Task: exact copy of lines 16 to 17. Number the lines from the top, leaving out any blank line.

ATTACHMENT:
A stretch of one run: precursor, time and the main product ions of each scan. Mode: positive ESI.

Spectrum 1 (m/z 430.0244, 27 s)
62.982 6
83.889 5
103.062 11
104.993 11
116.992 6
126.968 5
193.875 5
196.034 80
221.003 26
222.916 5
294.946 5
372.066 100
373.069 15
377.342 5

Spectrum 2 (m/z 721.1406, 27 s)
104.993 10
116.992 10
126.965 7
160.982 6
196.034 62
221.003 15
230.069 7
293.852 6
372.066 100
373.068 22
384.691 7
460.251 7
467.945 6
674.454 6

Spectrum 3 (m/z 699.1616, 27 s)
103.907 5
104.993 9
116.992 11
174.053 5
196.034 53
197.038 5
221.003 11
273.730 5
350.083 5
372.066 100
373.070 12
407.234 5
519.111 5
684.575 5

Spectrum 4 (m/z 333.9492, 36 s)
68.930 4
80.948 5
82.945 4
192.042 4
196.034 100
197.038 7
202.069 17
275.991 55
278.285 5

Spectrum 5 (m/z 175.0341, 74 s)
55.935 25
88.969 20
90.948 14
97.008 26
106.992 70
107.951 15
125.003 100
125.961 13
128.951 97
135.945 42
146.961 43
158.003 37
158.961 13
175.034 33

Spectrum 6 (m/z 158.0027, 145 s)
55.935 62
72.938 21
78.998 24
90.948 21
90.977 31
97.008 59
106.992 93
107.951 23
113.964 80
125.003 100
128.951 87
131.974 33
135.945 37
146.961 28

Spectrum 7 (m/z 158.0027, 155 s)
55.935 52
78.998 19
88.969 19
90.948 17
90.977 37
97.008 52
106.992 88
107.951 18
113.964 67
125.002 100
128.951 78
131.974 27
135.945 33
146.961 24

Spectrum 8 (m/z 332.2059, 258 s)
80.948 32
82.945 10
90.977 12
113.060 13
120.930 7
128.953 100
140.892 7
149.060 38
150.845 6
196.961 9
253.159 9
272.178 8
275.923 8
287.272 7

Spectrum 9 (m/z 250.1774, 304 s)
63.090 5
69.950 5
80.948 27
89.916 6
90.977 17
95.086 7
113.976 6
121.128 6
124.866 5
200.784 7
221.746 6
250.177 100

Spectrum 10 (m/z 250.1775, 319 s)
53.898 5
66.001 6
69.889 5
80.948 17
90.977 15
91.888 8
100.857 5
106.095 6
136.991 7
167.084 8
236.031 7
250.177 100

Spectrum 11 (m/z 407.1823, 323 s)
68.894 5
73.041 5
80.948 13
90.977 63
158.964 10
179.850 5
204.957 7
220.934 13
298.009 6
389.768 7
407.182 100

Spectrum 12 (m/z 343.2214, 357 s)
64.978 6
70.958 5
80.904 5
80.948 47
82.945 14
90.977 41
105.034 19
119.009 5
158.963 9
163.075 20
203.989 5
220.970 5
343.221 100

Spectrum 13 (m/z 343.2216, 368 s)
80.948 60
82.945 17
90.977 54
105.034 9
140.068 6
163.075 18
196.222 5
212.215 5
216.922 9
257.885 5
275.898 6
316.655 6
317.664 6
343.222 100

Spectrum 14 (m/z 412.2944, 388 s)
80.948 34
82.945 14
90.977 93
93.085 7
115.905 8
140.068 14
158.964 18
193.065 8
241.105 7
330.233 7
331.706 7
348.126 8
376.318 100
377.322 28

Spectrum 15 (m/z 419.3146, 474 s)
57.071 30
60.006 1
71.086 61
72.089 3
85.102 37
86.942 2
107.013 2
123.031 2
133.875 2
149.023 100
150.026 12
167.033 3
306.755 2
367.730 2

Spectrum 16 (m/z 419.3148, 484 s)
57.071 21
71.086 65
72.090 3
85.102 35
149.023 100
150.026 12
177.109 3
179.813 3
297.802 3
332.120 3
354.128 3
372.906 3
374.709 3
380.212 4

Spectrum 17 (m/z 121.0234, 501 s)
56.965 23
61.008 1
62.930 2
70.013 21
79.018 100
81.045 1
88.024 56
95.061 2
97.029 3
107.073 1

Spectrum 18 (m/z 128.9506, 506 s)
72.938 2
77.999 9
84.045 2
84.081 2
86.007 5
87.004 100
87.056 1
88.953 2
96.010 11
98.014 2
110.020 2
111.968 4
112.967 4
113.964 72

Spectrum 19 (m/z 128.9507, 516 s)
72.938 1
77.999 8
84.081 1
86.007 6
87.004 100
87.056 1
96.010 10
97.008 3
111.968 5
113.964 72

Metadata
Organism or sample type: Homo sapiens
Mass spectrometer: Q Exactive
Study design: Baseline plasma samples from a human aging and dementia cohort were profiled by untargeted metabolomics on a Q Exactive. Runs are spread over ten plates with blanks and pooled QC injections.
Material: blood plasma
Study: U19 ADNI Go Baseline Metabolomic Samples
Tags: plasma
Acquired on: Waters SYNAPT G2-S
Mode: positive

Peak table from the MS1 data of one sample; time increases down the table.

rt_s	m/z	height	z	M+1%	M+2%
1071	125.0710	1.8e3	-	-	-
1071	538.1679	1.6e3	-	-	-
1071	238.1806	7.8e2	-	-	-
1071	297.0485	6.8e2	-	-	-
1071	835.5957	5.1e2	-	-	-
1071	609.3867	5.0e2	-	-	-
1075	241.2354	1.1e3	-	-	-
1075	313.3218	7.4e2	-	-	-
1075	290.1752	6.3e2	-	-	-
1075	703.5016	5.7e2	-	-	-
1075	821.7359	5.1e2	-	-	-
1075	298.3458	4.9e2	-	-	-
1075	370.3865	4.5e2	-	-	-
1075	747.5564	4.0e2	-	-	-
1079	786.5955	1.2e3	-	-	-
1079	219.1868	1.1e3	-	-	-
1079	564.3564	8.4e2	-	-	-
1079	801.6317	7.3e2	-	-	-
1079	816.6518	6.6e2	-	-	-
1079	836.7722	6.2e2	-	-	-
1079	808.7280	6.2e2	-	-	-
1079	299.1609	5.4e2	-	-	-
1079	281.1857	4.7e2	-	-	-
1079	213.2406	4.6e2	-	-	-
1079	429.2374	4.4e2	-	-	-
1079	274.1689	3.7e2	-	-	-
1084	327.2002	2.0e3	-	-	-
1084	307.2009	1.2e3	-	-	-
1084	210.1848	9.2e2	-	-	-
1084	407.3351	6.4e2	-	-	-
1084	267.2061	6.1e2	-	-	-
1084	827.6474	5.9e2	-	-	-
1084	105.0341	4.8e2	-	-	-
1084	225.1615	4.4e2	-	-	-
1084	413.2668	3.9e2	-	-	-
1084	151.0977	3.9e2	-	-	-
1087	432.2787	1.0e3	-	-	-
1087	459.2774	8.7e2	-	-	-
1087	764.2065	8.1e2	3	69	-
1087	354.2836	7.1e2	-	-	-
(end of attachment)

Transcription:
377.342 5

Spectrum 2 (m/z 721.1406, 27 s)